A person can overdose on apixaban by taking more than the recommended and therapeutic dose. The drug can overwhelm the system and become toxic in the bloodstream, potentially leading to excessive bleeding and death.
The U.S. National Library of Medicine (NLM) lists the following as possible side effects of apixaban that can indicate a serious problem and need for immediate medical attention:
Eliquis works to prevent blood from clotting, so it can also mean that cuts will bleed for longer than normal, and a person can bruise more easily than they normally would. As a blood thinner, there can be serious complications if Eliquis is mixed with alcohol, recreational drugs, or medications like selective serotonin reuptake inhibitors (SSRIs), aspirin or other nonsteroidal anti-inflammatory drugs (NSAIDS), serotonin norepinephrine reuptake inhibitors (SNRIs), medications containing heparin, or other blood clot-prevention medications.
Apixaban is not a drug that should be stopped suddenly, the American College of Cardiology (AAC) warns, as it can increase a person’s risk for rapid blood clot formation after the drug processes out of the body. This can cause a potentially life-threatening or brain-damaging stroke.
Serious withdrawal symptoms may also include possible nerve damage, headache, mood swings, sleep problems, back pain, nausea and stomach upset, heart palpitations, high blood pressure, dizziness and feelings of being lightheaded, dry mouth, and weakness in extremities.
Prolonged use or abuse of apixaban can result in a person’s inability to control how much and how often they take the medication, and compulsive drug-seeking and drug-using behavior is a signifier of addiction. Addiction is a brain disease wherein a lack of control over drug use is apparent even though the person may want to stop and may make several unsuccessful attempts to do so. A specialized addiction treatment program can help individuals to learn new coping mechanisms and encourage sustained recovery.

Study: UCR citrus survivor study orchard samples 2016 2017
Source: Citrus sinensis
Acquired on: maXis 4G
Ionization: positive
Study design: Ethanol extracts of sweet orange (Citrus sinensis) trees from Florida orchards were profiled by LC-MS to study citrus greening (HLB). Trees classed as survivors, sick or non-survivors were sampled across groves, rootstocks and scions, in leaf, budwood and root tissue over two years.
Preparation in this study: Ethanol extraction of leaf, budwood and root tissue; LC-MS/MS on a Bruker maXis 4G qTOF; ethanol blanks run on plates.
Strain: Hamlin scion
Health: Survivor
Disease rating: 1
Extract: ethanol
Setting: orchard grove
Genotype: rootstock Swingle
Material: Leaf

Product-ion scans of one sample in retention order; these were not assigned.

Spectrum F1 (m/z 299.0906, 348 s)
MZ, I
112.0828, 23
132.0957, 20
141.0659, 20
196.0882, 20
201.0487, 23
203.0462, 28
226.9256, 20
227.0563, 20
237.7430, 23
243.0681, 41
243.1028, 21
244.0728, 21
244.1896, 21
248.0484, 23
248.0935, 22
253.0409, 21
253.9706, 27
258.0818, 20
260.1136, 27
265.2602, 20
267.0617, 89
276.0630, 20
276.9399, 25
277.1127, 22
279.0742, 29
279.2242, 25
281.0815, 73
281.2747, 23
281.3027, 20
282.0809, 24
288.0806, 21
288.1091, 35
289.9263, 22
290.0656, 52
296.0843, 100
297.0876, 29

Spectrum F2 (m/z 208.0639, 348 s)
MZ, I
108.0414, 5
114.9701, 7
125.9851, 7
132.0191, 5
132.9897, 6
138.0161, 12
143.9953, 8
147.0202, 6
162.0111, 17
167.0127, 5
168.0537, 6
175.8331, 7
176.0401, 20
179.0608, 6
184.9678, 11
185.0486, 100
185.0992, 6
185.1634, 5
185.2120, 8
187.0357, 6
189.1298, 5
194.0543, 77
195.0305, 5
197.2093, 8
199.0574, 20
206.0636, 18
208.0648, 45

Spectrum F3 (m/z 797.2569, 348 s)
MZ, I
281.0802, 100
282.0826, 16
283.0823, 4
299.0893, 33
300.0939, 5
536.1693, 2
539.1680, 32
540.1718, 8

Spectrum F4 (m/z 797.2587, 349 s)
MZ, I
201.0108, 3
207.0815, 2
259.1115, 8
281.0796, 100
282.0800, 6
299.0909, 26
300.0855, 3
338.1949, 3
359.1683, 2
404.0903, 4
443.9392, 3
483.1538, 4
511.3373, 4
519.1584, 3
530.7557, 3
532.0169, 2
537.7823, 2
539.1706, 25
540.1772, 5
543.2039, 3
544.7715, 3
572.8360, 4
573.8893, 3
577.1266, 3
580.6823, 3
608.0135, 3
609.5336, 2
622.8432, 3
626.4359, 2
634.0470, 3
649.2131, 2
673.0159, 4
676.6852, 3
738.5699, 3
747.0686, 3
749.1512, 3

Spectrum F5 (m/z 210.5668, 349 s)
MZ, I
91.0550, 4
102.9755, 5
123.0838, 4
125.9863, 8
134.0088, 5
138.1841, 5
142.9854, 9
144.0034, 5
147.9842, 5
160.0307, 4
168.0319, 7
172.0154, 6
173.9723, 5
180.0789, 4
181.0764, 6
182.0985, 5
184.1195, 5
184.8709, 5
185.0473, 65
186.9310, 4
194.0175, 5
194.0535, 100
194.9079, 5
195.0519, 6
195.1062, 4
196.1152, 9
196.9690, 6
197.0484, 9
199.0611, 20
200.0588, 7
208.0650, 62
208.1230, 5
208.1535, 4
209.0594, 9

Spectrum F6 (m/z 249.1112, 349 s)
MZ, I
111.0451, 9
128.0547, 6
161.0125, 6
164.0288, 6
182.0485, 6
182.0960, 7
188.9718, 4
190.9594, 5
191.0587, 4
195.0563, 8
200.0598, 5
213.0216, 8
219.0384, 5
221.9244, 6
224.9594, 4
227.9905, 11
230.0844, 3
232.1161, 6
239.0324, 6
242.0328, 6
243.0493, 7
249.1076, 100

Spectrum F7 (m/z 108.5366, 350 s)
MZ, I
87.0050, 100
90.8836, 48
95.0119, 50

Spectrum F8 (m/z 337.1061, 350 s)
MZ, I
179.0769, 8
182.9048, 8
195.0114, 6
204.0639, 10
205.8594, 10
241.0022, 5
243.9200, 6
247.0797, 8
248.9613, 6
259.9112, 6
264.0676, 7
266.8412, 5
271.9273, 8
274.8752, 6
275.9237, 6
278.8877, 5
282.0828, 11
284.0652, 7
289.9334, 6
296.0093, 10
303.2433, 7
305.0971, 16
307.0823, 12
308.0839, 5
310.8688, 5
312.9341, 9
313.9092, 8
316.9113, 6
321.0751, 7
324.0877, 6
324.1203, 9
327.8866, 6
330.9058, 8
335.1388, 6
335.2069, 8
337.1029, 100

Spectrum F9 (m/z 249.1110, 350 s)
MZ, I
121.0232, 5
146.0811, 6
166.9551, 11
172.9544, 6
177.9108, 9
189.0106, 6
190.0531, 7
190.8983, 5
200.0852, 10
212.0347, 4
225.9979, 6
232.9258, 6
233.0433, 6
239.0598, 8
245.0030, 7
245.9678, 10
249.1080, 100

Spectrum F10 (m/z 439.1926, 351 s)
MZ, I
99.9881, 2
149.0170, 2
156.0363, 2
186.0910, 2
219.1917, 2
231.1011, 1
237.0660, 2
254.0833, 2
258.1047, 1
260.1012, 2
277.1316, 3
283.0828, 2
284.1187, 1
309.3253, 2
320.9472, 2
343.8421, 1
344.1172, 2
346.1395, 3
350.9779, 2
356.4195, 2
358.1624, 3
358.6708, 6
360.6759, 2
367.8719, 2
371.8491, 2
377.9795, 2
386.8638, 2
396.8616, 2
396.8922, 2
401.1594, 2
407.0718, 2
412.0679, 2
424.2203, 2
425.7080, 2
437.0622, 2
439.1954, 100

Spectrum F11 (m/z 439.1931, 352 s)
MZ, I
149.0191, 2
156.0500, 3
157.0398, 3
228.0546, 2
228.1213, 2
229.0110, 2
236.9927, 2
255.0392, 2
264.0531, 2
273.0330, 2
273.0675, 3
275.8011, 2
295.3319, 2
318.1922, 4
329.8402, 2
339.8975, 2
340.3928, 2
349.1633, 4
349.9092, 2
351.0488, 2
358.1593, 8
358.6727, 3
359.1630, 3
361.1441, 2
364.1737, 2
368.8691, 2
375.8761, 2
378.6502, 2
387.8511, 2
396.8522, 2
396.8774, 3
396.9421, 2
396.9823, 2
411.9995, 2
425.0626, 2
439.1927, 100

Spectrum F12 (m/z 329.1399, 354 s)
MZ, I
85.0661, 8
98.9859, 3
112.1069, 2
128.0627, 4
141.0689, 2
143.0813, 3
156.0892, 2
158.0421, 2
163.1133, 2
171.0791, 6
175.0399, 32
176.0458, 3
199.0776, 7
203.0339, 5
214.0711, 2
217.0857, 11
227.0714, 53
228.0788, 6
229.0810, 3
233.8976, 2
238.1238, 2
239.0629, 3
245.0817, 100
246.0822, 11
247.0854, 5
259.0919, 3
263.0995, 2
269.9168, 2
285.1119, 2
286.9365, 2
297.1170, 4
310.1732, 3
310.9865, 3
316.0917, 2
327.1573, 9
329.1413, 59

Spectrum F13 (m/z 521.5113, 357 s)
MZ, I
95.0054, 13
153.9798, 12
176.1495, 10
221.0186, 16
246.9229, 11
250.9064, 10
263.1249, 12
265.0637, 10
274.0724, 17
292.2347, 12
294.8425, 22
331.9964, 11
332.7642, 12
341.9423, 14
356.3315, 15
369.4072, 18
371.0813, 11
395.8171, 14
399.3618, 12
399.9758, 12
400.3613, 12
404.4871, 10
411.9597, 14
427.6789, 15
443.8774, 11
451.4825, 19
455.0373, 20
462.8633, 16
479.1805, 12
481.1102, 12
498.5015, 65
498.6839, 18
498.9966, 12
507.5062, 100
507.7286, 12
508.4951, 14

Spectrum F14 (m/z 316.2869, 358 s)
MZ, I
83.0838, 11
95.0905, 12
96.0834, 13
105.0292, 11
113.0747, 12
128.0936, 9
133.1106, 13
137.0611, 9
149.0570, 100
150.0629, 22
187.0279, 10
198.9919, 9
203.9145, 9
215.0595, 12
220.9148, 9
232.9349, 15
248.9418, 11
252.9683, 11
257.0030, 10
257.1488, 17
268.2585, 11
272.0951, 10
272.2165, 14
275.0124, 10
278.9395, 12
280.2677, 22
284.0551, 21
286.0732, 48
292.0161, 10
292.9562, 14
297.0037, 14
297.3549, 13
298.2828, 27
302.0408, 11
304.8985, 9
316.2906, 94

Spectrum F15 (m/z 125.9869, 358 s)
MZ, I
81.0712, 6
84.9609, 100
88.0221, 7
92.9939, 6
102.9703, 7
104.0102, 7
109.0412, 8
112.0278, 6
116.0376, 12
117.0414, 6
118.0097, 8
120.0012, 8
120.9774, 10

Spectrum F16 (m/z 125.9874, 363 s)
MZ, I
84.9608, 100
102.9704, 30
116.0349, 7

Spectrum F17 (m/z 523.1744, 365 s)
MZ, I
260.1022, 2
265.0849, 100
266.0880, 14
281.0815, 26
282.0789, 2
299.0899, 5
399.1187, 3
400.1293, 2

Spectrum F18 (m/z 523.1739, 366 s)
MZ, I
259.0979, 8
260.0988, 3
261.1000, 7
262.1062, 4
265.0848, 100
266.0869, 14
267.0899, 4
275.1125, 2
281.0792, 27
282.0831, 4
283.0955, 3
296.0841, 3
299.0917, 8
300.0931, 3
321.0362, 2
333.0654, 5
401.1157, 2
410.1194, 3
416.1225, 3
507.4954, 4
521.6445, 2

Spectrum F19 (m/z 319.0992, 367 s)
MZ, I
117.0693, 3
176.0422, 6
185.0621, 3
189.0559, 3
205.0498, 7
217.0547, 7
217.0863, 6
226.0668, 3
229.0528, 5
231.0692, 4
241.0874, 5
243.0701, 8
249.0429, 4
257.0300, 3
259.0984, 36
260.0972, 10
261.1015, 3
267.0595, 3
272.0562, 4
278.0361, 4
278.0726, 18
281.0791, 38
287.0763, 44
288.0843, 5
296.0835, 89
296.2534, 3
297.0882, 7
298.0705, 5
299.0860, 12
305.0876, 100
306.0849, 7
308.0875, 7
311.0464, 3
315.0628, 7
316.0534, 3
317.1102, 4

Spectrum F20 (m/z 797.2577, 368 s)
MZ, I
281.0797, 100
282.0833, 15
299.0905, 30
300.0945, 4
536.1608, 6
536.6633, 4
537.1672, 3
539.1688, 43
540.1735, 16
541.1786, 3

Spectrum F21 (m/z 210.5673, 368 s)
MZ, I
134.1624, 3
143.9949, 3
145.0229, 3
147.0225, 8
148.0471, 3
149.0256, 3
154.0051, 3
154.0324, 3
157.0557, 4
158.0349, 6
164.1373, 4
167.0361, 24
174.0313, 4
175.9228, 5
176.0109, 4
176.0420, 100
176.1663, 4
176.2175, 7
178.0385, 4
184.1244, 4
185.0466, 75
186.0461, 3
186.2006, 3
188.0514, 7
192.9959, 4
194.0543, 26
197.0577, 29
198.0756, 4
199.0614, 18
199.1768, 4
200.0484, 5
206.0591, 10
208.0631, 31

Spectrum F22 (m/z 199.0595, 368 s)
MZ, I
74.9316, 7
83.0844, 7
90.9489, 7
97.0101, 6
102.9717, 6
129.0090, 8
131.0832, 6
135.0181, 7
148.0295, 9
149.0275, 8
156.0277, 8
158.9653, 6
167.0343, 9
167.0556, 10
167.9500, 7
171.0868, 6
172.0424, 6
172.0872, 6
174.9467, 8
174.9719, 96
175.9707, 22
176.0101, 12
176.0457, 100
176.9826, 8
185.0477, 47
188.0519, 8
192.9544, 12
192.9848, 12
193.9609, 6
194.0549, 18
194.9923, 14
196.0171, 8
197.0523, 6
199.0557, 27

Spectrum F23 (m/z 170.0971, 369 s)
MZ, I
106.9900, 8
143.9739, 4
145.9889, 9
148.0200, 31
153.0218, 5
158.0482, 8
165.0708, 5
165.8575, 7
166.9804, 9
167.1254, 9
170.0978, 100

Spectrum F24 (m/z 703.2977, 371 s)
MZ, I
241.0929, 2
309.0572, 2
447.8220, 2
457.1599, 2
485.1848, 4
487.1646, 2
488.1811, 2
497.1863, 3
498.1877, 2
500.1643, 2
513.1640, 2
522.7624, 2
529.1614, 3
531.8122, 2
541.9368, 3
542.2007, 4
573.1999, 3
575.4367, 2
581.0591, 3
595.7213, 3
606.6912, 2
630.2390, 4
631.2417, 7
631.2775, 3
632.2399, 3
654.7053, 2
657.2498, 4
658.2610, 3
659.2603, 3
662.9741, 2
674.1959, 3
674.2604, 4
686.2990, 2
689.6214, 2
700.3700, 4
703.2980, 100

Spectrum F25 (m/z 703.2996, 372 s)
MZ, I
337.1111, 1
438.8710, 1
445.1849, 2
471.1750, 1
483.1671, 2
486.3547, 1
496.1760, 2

Eliquis has a half-life of around 12 hours when taken orally as directed. This means that it is cleared from the body in about 24 hours, which is when withdrawal symptoms can begin. Due to the potentially serious nature of the risks associated with suddenly stopping Eliquis, it is not usually recommended to just discontinue the drug “cold turkey” without medical oversight.
A medical detox program can offer continuous medical supervision and support as the drug processes safely out of the body. Apixaban may be tapered off – the dosage can be lowered slowly in a controlled manner over a set period of time, in order to minimize risks and manage withdrawal symptoms. Eliquis may also be replaced with a different blood thinning medication during medical detox, and additional medications can be beneficial in managing specific withdrawal symptoms.
A medical detox program is generally part of a complete addiction treatment program that will also include behavioral therapies, supportive care, relapse prevention techniques, stress management skills, adjunctive methods, and other tools for improving quality of life and enhancing long-lasting recovery. Comprehensive addiction treatment programs manage co-occurring medical and mental health disorders in an integrated fashion, aiming to treat the whole person to promote overall health and wellness.